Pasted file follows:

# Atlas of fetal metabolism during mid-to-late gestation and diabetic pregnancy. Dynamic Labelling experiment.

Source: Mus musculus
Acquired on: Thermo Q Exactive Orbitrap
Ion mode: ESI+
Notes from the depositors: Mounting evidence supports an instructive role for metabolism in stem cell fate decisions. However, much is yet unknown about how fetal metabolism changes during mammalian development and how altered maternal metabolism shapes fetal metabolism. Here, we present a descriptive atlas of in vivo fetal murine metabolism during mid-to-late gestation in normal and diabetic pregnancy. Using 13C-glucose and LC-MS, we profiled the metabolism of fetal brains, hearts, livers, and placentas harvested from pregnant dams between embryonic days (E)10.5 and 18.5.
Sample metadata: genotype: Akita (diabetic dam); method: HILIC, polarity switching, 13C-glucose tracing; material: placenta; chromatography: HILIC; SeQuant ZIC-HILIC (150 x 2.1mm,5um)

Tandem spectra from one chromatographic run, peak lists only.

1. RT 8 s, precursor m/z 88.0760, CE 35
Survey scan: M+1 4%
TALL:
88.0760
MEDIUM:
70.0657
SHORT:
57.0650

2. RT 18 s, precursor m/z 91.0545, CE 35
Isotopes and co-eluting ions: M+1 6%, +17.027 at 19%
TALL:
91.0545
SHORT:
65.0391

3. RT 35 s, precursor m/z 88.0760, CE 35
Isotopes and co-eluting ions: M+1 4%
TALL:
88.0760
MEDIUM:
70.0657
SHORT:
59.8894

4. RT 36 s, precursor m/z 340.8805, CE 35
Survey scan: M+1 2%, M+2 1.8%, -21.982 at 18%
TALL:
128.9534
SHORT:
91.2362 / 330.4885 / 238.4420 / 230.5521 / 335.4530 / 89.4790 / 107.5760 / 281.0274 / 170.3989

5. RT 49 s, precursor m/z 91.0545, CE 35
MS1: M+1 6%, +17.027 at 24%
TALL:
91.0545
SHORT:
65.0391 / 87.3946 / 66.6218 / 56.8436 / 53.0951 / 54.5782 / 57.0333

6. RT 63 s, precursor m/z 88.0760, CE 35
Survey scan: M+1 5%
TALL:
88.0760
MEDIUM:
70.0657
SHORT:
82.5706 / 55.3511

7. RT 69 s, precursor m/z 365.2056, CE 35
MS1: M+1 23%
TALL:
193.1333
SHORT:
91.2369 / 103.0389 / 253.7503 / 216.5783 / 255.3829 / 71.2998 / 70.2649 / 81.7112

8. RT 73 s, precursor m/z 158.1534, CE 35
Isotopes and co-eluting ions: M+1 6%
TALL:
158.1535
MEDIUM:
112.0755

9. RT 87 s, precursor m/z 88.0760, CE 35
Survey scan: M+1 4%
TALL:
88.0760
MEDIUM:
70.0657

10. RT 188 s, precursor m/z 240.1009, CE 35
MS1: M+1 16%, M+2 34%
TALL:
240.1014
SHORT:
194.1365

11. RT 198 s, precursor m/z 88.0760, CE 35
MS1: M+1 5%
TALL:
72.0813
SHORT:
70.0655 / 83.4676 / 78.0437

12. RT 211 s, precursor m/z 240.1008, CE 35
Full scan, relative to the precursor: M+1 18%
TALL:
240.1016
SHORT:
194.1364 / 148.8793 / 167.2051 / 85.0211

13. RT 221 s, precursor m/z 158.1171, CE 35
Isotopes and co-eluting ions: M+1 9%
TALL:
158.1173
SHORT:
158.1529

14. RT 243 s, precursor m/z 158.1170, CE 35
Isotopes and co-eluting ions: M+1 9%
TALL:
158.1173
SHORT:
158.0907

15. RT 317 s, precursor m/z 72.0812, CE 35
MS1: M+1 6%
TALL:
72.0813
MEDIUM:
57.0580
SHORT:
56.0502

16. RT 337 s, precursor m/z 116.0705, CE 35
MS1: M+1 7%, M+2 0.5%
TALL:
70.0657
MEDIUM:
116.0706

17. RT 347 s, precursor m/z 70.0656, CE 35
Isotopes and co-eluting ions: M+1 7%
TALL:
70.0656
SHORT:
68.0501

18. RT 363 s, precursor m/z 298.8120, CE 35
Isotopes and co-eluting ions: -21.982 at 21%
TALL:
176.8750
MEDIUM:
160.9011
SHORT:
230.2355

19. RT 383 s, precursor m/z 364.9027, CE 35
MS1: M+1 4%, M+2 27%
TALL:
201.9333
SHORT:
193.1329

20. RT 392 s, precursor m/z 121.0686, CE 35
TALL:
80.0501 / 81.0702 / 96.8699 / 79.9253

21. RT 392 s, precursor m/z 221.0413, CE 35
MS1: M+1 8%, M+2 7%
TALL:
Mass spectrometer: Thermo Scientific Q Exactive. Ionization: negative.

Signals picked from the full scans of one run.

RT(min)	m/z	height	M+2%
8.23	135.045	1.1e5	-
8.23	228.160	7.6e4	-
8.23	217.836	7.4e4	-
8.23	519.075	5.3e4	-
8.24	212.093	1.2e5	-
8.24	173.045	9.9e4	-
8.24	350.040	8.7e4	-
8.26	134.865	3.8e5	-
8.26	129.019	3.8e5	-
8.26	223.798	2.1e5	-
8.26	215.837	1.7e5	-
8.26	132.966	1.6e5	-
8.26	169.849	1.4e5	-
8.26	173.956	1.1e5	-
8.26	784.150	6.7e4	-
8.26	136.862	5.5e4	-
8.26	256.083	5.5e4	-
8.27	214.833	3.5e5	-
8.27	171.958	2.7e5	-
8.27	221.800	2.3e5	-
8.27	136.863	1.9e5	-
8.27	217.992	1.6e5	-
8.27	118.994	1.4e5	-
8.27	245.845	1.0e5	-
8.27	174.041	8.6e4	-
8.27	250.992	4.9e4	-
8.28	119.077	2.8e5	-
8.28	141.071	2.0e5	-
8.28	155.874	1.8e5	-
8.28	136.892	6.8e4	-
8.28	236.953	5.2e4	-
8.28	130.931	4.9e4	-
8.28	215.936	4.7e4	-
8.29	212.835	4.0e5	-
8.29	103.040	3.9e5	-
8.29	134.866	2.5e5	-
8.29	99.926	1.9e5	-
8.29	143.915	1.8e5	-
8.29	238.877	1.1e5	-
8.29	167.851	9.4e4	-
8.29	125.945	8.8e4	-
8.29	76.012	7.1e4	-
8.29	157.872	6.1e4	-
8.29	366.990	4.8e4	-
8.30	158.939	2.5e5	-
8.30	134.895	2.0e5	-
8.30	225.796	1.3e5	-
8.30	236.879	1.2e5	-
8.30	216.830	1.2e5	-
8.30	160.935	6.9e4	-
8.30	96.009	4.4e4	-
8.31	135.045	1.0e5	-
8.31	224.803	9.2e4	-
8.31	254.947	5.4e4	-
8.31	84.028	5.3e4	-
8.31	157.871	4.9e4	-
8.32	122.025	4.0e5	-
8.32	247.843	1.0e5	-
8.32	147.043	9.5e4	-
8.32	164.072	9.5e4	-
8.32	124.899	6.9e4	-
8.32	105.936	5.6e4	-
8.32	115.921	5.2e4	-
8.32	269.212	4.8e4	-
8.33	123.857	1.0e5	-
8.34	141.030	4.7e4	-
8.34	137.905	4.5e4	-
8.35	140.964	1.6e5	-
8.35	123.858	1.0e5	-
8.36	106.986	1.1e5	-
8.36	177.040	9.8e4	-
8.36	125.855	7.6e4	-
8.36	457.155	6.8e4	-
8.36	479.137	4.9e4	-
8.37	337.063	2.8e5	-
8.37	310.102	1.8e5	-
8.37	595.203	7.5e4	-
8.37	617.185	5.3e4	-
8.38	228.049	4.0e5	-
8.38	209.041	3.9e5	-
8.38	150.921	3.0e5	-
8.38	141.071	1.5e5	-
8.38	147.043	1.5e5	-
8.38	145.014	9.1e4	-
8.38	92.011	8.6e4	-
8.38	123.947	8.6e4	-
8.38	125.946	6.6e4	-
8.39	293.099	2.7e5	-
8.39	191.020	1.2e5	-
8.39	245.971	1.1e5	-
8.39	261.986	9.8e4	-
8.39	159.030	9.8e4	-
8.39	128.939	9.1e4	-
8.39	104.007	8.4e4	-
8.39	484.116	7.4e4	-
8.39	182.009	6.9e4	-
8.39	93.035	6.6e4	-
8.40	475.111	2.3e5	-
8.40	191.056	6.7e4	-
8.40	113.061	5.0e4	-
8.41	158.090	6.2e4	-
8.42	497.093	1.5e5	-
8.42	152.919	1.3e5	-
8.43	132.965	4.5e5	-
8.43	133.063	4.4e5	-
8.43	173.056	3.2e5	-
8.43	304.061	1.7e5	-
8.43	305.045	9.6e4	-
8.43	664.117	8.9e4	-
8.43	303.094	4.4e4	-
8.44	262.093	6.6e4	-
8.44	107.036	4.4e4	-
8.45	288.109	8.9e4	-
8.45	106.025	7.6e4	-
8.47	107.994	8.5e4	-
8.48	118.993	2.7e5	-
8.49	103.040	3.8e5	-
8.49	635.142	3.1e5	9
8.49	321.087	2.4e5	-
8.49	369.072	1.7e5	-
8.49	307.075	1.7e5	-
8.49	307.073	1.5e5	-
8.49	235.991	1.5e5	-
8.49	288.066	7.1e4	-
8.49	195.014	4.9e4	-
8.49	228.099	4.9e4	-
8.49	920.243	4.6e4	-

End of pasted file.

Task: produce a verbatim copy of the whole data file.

# Atlas of fetal metabolism during mid-to-late gestation and diabetic pregnancy. Dynamic Labelling experiment.

Source: Mus musculus
Acquired on: Thermo Q Exactive Orbitrap
Ion mode: ESI+
Notes from the depositors: Mounting evidence supports an instructive role for metabolism in stem cell fate decisions. However, much is yet unknown about how fetal metabolism changes during mammalian development and how altered maternal metabolism shapes fetal metabolism. Here, we present a descriptive atlas of in vivo fetal murine metabolism during mid-to-late gestation in normal and diabetic pregnancy. Using 13C-glucose and LC-MS, we profiled the metabolism of fetal brains, hearts, livers, and placentas harvested from pregnant dams between embryonic days (E)10.5 and 18.5.
Sample metadata: genotype: Akita (diabetic dam); method: HILIC, polarity switching, 13C-glucose tracing; material: placenta; chromatography: HILIC; SeQuant ZIC-HILIC (150 x 2.1mm,5um)

Tandem spectra from one chromatographic run, peak lists only.

1. RT 8 s, precursor m/z 88.0760, CE 35
Survey scan: M+1 4%
TALL:
88.0760
MEDIUM:
70.0657
SHORT:
57.0650

2. RT 18 s, precursor m/z 91.0545, CE 35
Isotopes and co-eluting ions: M+1 6%, +17.027 at 19%
TALL:
91.0545
SHORT:
65.0391

3. RT 35 s, precursor m/z 88.0760, CE 35
Isotopes and co-eluting ions: M+1 4%
TALL:
88.0760
MEDIUM:
70.0657
SHORT:
59.8894

4. RT 36 s, precursor m/z 340.8805, CE 35
Survey scan: M+1 2%, M+2 1.8%, -21.982 at 18%
TALL:
128.9534
SHORT:
91.2362 / 330.4885 / 238.4420 / 230.5521 / 335.4530 / 89.4790 / 107.5760 / 281.0274 / 170.3989

5. RT 49 s, precursor m/z 91.0545, CE 35
MS1: M+1 6%, +17.027 at 24%
TALL:
91.0545
SHORT:
65.0391 / 87.3946 / 66.6218 / 56.8436 / 53.0951 / 54.5782 / 57.0333

6. RT 63 s, precursor m/z 88.0760, CE 35
Survey scan: M+1 5%
TALL:
88.0760
MEDIUM:
70.0657
SHORT:
82.5706 / 55.3511

7. RT 69 s, precursor m/z 365.2056, CE 35
MS1: M+1 23%
TALL:
193.1333
SHORT:
91.2369 / 103.0389 / 253.7503 / 216.5783 / 255.3829 / 71.2998 / 70.2649 / 81.7112

8. RT 73 s, precursor m/z 158.1534, CE 35
Isotopes and co-eluting ions: M+1 6%
TALL:
158.1535
MEDIUM:
112.0755

9. RT 87 s, precursor m/z 88.0760, CE 35
Survey scan: M+1 4%
TALL:
88.0760
MEDIUM:
70.0657

10. RT 188 s, precursor m/z 240.1009, CE 35
MS1: M+1 16%, M+2 34%
TALL:
240.1014
SHORT:
194.1365

11. RT 198 s, precursor m/z 88.0760, CE 35
MS1: M+1 5%
TALL:
72.0813
SHORT:
70.0655 / 83.4676 / 78.0437

12. RT 211 s, precursor m/z 240.1008, CE 35
Full scan, relative to the precursor: M+1 18%
TALL:
240.1016
SHORT:
194.1364 / 148.8793 / 167.2051 / 85.0211

13. RT 221 s, precursor m/z 158.1171, CE 35
Isotopes and co-eluting ions: M+1 9%
TALL:
158.1173
SHORT:
158.1529

14. RT 243 s, precursor m/z 158.1170, CE 35
Isotopes and co-eluting ions: M+1 9%
TALL:
158.1173
SHORT:
158.0907

15. RT 317 s, precursor m/z 72.0812, CE 35
MS1: M+1 6%
TALL:
72.0813
MEDIUM:
57.0580
SHORT:
56.0502

16. RT 337 s, precursor m/z 116.0705, CE 35
MS1: M+1 7%, M+2 0.5%
TALL:
70.0657
MEDIUM:
116.0706

17. RT 347 s, precursor m/z 70.0656, CE 35
Isotopes and co-eluting ions: M+1 7%
TALL:
70.0656
SHORT:
68.0501

18. RT 363 s, precursor m/z 298.8120, CE 35
Isotopes and co-eluting ions: -21.982 at 21%
TALL:
176.8750
MEDIUM:
160.9011
SHORT:
230.2355

19. RT 383 s, precursor m/z 364.9027, CE 35
MS1: M+1 4%, M+2 27%
TALL:
201.9333
SHORT:
193.1329

20. RT 392 s, precursor m/z 121.0686, CE 35
TALL:
80.0501 / 81.0702 / 96.8699 / 79.9253

21. RT 392 s, precursor m/z 221.0413, CE 35
MS1: M+1 8%, M+2 7%
TALL:
Mass spectrometer: Thermo Scientific Q Exactive. Ionization: negative.

Signals picked from the full scans of one run.

RT(min)	m/z	height	M+2%
8.23	135.045	1.1e5	-
8.23	228.160	7.6e4	-
8.23	217.836	7.4e4	-
8.23	519.075	5.3e4	-
8.24	212.093	1.2e5	-
8.24	173.045	9.9e4	-
8.24	350.040	8.7e4	-
8.26	134.865	3.8e5	-
8.26	129.019	3.8e5	-
8.26	223.798	2.1e5	-
8.26	215.837	1.7e5	-
8.26	132.966	1.6e5	-
8.26	169.849	1.4e5	-
8.26	173.956	1.1e5	-
8.26	784.150	6.7e4	-
8.26	136.862	5.5e4	-
8.26	256.083	5.5e4	-
8.27	214.833	3.5e5	-
8.27	171.958	2.7e5	-
8.27	221.800	2.3e5	-
8.27	136.863	1.9e5	-
8.27	217.992	1.6e5	-
8.27	118.994	1.4e5	-
8.27	245.845	1.0e5	-
8.27	174.041	8.6e4	-
8.27	250.992	4.9e4	-
8.28	119.077	2.8e5	-
8.28	141.071	2.0e5	-
8.28	155.874	1.8e5	-
8.28	136.892	6.8e4	-
8.28	236.953	5.2e4	-
8.28	130.931	4.9e4	-
8.28	215.936	4.7e4	-
8.29	212.835	4.0e5	-
8.29	103.040	3.9e5	-
8.29	134.866	2.5e5	-
8.29	99.926	1.9e5	-
8.29	143.915	1.8e5	-
8.29	238.877	1.1e5	-
8.29	167.851	9.4e4	-
8.29	125.945	8.8e4	-
8.29	76.012	7.1e4	-
8.29	157.872	6.1e4	-
8.29	366.990	4.8e4	-
8.30	158.939	2.5e5	-
8.30	134.895	2.0e5	-
8.30	225.796	1.3e5	-
8.30	236.879	1.2e5	-
8.30	216.830	1.2e5	-
8.30	160.935	6.9e4	-
8.30	96.009	4.4e4	-
8.31	135.045	1.0e5	-
8.31	224.803	9.2e4	-
8.31	254.947	5.4e4	-
8.31	84.028	5.3e4	-
8.31	157.871	4.9e4	-
8.32	122.025	4.0e5	-
8.32	247.843	1.0e5	-
8.32	147.043	9.5e4	-
8.32	164.072	9.5e4	-
8.32	124.899	6.9e4	-
8.32	105.936	5.6e4	-
8.32	115.921	5.2e4	-
8.32	269.212	4.8e4	-
8.33	123.857	1.0e5	-
8.34	141.030	4.7e4	-
8.34	137.905	4.5e4	-
8.35	140.964	1.6e5	-
8.35	123.858	1.0e5	-
8.36	106.986	1.1e5	-
8.36	177.040	9.8e4	-
8.36	125.855	7.6e4	-
8.36	457.155	6.8e4	-
8.36	479.137	4.9e4	-
8.37	337.063	2.8e5	-
8.37	310.102	1.8e5	-
8.37	595.203	7.5e4	-
8.37	617.185	5.3e4	-
8.38	228.049	4.0e5	-
8.38	209.041	3.9e5	-
8.38	150.921	3.0e5	-
8.38	141.071	1.5e5	-
8.38	147.043	1.5e5	-
8.38	145.014	9.1e4	-
8.38	92.011	8.6e4	-
8.38	123.947	8.6e4	-
8.38	125.946	6.6e4	-
8.39	293.099	2.7e5	-
8.39	191.020	1.2e5	-
8.39	245.971	1.1e5	-
8.39	261.986	9.8e4	-
8.39	159.030	9.8e4	-
8.39	128.939	9.1e4	-
8.39	104.007	8.4e4	-
8.39	484.116	7.4e4	-
8.39	182.009	6.9e4	-
8.39	93.035	6.6e4	-
8.40	475.111	2.3e5	-
8.40	191.056	6.7e4	-
8.40	113.061	5.0e4	-
8.41	158.090	6.2e4	-
8.42	497.093	1.5e5	-
8.42	152.919	1.3e5	-
8.43	132.965	4.5e5	-
8.43	133.063	4.4e5	-
8.43	173.056	3.2e5	-
8.43	304.061	1.7e5	-
8.43	305.045	9.6e4	-
8.43	664.117	8.9e4	-
8.43	303.094	4.4e4	-
8.44	262.093	6.6e4	-
8.44	107.036	4.4e4	-
8.45	288.109	8.9e4	-
8.45	106.025	7.6e4	-
8.47	107.994	8.5e4	-
8.48	118.993	2.7e5	-
8.49	103.040	3.8e5	-
8.49	635.142	3.1e5	9
8.49	321.087	2.4e5	-
8.49	369.072	1.7e5	-
8.49	307.075	1.7e5	-
8.49	307.073	1.5e5	-
8.49	235.991	1.5e5	-
8.49	288.066	7.1e4	-
8.49	195.014	4.9e4	-
8.49	228.099	4.9e4	-
8.49	920.243	4.6e4	-